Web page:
I was asked by my therapist recently who my support system is. I stared blankly at her for a good 12 seconds, not because I don’t know what a supper system is but because I don’t have one. I have no family and one parent whose depth of conversation usually involves my dogs and work. I know plenty of people but have no good friends ( I had several childhood and close friends but we are no longer in contact). I’ve heard the saying we can get used to anything but hadn’t truly grasped how real that was for me. I am alone. Not out of choice but out of circumstance. Truly alone. And I’m so used to this I barely noticed it. I could say support isn’t really necessary, look how far I’ve made it. Look how strong I am but that would be false. I am in fact so without support that I am paying someone to be there for me (insert laughter, because I find humor in everything). I pride myself on being able to outlast anyone and live through anything but I wouldn’t wish this on anyone. We need support, friendships, relationships to go. To learn. When all you have is yourself you become a different kind of tough and it’s not always for the best but it’s because you have no other choice.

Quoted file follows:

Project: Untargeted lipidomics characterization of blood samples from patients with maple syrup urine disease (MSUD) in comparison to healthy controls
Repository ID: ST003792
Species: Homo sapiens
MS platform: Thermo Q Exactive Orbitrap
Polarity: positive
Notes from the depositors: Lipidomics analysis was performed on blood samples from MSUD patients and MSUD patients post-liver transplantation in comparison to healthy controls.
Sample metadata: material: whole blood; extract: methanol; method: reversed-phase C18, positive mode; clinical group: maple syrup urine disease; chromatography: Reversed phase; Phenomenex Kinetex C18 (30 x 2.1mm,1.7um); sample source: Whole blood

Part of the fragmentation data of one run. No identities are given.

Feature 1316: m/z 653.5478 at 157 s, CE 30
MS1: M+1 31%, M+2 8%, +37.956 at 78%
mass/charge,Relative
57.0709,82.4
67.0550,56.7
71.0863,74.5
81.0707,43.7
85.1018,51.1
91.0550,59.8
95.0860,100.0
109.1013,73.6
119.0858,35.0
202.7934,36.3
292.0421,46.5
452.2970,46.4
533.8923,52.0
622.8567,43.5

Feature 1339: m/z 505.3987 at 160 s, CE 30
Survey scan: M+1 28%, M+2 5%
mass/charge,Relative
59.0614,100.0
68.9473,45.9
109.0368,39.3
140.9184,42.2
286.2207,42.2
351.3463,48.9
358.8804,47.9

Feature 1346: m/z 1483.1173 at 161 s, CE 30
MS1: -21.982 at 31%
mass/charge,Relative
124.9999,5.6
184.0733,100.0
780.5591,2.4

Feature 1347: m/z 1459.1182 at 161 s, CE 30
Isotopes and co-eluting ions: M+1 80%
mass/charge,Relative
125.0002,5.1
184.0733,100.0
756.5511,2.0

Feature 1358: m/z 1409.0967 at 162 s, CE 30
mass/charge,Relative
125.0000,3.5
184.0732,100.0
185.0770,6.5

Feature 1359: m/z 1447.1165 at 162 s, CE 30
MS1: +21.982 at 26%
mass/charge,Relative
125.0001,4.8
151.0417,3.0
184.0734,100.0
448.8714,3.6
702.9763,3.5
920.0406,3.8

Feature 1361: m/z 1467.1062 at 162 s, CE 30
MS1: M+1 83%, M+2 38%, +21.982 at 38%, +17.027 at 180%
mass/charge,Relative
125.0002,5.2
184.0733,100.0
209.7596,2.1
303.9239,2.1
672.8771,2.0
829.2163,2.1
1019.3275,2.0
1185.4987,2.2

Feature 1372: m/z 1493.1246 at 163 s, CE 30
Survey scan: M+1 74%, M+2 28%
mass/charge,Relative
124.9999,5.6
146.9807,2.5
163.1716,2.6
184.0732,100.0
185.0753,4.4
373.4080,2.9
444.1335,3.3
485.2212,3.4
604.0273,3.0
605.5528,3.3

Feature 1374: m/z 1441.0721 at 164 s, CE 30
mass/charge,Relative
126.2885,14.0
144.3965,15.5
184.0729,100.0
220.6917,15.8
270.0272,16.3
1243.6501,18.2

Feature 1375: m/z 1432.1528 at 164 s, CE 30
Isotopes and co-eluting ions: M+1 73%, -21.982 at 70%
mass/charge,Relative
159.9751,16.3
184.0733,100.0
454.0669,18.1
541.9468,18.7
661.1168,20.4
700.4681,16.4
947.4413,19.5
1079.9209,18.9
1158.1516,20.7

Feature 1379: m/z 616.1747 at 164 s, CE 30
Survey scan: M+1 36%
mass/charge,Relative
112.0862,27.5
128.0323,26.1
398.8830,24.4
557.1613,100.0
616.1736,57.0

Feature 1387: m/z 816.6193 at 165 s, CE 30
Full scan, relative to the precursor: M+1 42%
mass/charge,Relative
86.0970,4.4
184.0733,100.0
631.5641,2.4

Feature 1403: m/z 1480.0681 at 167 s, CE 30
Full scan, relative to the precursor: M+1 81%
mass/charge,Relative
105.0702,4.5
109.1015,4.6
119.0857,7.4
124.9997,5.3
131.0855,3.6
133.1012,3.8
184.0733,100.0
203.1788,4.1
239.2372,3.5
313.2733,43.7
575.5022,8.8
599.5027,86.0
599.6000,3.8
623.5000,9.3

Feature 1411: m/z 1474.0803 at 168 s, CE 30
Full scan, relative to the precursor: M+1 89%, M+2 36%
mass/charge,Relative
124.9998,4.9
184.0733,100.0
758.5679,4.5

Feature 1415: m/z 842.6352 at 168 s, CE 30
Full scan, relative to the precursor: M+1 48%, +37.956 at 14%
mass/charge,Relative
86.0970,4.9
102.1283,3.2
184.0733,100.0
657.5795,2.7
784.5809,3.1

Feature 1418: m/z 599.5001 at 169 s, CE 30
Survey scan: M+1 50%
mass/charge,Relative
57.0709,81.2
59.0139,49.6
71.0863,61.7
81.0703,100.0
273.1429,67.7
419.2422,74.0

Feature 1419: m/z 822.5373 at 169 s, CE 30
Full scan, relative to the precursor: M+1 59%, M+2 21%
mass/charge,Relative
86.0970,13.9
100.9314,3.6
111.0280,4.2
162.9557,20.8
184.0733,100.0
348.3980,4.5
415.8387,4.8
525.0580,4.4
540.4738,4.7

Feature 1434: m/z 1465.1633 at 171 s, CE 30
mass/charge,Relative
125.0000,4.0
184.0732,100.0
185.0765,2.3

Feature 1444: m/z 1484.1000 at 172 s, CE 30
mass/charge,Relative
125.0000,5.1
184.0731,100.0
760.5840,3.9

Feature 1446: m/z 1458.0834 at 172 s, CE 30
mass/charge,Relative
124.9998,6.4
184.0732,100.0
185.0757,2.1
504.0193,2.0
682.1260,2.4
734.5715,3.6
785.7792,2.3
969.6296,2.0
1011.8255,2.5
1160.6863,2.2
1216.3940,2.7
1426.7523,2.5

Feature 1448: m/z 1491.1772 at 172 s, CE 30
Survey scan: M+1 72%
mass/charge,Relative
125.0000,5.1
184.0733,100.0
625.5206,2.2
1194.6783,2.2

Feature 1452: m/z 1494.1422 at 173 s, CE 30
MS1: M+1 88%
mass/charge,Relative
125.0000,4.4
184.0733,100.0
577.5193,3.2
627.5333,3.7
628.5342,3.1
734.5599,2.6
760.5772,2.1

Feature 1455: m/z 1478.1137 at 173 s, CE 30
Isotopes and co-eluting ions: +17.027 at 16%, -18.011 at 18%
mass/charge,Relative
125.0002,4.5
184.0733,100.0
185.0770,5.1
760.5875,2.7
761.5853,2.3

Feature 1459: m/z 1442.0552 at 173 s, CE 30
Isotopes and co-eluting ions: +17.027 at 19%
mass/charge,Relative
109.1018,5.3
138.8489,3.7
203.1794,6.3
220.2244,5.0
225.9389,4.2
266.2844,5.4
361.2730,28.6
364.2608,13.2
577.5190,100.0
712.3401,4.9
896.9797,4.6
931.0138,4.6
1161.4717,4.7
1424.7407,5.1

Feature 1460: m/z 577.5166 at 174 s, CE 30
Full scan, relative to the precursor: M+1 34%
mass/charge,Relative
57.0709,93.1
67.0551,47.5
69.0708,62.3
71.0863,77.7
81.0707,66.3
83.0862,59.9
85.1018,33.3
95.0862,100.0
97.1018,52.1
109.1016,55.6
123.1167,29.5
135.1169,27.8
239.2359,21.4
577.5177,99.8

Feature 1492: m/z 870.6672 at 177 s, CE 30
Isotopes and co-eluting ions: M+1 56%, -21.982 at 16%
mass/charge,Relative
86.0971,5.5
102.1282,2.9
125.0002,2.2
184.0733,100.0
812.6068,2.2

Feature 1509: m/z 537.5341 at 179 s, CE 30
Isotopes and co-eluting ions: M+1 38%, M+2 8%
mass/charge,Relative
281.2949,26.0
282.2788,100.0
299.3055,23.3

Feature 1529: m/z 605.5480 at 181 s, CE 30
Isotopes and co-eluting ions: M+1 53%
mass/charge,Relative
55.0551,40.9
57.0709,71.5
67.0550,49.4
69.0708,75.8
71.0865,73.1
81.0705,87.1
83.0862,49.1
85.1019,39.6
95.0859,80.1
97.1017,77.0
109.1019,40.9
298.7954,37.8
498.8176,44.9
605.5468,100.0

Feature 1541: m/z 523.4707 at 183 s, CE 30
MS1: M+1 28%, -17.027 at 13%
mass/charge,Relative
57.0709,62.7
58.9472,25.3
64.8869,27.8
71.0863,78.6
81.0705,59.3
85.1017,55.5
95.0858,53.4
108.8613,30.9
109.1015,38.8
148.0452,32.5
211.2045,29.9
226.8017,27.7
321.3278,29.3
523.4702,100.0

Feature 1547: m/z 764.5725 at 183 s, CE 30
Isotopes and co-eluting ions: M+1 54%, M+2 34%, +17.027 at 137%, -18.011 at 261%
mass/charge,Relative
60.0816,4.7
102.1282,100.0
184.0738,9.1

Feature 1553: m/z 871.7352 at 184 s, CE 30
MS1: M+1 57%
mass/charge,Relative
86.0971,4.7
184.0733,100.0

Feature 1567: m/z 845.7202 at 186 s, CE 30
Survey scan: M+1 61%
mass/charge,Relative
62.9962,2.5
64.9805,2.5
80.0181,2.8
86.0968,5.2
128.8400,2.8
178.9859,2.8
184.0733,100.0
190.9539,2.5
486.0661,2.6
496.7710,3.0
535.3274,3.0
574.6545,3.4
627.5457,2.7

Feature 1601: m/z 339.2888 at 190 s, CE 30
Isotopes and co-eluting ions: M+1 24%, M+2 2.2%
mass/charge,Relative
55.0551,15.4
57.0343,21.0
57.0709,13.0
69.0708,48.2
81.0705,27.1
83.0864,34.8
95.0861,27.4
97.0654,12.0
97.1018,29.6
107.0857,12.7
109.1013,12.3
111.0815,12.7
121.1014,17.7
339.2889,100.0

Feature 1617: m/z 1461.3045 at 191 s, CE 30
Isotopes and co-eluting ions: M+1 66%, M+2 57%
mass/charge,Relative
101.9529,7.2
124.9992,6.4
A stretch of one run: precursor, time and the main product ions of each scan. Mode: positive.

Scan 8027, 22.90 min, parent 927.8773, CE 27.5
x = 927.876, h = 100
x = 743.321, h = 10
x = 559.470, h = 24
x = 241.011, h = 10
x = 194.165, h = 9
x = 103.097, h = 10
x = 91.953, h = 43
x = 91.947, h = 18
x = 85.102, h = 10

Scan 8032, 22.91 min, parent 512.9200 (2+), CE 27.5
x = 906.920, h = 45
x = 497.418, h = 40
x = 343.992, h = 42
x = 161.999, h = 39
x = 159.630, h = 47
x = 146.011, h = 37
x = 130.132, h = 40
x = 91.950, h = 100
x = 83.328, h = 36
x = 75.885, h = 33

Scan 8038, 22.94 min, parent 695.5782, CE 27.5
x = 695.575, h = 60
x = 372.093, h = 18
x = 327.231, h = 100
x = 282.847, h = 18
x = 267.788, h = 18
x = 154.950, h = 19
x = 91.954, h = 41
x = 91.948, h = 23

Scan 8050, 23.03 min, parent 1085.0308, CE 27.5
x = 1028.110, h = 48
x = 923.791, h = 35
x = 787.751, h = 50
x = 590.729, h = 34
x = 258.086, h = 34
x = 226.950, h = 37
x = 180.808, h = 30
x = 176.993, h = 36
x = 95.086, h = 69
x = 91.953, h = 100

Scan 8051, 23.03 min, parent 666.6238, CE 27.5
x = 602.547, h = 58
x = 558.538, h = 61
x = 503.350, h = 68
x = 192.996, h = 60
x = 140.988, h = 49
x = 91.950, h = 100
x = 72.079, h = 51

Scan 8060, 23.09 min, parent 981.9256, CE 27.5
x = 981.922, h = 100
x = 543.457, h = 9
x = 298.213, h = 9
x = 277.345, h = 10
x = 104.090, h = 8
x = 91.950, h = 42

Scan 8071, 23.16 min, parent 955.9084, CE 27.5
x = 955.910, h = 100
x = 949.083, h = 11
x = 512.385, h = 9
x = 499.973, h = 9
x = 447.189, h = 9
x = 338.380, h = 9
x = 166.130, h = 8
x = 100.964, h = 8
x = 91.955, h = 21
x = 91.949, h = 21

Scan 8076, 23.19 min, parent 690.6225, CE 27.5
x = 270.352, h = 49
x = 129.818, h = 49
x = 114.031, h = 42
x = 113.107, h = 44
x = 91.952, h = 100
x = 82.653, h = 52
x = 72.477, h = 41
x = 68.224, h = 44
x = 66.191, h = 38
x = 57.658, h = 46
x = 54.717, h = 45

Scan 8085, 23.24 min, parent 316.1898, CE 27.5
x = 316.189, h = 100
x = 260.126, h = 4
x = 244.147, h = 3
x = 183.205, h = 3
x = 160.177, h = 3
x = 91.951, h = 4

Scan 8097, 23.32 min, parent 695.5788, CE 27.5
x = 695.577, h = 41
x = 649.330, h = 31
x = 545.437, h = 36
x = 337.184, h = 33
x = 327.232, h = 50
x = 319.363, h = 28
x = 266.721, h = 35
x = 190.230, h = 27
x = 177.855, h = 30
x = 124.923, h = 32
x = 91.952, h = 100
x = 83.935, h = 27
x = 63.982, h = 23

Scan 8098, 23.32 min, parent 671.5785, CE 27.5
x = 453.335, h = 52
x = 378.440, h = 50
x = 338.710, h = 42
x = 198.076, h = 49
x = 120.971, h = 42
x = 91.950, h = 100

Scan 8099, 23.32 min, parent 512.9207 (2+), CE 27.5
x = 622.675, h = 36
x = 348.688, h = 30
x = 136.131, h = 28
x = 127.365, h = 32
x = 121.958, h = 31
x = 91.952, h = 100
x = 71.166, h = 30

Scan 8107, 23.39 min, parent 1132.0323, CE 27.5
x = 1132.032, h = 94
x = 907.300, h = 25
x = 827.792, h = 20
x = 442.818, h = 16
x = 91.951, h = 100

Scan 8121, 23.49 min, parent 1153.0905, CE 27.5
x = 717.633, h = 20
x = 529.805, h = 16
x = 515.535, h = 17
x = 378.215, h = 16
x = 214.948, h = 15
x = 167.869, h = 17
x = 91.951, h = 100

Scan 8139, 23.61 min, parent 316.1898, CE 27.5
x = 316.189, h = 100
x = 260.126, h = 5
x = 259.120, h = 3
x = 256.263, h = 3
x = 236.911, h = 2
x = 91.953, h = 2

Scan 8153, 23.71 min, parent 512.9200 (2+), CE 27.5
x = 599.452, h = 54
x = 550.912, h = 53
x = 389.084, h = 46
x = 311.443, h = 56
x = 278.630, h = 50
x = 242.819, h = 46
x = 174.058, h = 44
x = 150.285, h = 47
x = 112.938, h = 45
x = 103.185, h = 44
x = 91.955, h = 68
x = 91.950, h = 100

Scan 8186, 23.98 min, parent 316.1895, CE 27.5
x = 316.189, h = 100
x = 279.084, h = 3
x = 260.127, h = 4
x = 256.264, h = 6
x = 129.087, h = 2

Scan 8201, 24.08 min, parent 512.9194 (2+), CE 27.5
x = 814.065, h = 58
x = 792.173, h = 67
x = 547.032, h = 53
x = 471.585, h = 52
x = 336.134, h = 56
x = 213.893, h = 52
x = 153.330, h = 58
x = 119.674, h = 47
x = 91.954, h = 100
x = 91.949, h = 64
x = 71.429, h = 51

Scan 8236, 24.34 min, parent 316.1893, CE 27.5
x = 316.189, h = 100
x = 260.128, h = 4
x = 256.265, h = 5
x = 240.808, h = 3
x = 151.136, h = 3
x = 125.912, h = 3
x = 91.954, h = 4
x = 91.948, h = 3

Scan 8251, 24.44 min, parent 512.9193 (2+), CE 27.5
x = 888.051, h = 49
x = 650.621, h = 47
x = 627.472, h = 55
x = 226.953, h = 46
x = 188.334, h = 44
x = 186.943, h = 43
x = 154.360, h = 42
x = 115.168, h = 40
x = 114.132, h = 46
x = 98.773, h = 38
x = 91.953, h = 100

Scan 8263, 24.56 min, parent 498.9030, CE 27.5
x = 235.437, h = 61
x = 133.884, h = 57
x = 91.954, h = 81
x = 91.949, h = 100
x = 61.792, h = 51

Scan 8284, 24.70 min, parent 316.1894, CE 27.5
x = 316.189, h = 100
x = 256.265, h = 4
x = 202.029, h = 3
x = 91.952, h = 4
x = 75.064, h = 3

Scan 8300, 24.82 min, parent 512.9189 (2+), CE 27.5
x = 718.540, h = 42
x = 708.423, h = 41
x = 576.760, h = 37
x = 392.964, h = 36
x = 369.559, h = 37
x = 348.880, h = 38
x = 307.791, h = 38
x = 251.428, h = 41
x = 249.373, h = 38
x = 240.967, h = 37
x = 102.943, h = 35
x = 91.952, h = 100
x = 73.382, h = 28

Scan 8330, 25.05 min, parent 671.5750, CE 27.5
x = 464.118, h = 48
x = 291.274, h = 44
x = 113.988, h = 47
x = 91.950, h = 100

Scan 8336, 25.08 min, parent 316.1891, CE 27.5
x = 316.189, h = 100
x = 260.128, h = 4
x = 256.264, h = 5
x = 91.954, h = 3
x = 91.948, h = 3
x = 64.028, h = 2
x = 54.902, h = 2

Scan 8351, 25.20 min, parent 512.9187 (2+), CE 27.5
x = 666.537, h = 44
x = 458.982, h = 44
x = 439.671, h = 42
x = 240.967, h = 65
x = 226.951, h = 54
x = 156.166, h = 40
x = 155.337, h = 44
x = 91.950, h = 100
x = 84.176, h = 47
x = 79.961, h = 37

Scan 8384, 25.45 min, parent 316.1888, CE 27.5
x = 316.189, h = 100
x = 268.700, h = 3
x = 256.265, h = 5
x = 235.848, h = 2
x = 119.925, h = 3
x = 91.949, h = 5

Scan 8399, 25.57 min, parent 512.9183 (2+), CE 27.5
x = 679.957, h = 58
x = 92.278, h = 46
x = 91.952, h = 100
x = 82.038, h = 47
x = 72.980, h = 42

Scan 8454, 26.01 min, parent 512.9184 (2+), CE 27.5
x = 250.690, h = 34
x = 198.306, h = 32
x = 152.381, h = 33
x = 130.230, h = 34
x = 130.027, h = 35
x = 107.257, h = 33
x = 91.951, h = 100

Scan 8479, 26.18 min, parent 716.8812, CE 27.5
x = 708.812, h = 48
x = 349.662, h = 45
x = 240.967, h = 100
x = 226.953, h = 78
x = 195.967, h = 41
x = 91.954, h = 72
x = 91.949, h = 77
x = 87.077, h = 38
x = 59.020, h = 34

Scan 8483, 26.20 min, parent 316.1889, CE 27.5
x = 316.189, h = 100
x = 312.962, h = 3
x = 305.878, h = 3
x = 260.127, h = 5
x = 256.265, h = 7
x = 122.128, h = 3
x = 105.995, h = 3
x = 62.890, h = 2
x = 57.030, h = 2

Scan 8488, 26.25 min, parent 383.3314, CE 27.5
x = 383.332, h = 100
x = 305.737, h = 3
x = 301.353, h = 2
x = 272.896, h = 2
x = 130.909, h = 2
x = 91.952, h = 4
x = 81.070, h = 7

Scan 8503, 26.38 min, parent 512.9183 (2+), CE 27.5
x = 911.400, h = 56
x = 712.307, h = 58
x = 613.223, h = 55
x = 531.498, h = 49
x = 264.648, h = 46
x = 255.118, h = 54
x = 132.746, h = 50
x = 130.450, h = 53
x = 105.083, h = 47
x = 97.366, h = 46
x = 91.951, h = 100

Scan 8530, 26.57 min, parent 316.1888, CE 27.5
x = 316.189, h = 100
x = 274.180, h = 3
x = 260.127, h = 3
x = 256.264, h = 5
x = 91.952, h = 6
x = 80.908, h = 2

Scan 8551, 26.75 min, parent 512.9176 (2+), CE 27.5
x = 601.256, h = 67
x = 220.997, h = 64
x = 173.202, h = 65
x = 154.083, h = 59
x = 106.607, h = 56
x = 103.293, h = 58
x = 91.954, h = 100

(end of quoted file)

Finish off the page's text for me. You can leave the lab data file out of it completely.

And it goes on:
I’ve had a lot of experience with death throughout my life. I’m familiar with the feeling of loss and being alone in an instant. I’ve become hardened, maybe a little jaded. How else would I survive, I thought. How could I not become a little cold, a little detached. Another light in my life recently went out. I sat with him as his heart stopped beating and instead of turning away I looked straight into the moment. Because that’s what this all is, just a moment. One long or short moment, one moment here or there. It’s all just a moment. Seemingly insignificant because all it is is meaningful. We are all so fragile. So breakable despite being so solid and real. The moment is so easy to extinguish but so much harder to construct. Life takes. It takes time. It takes work. This one moment of death somehow touched me. It shook me. It broke me. It wasn’t just an idea, a formula. It was real. It was a whole moment of nothing at all. It was knowing that someone else’s moment was gone. We do a lot of things to deal with death but being in the moment with it usually isn’t one of them. I realized in that moment what was lost, what was gone. It’s funny how seeing a moment pass by reminds you to be more in the one right now. Don’t try to escape it, wish or think your way out. Don’t waste your moment because it’s all you have.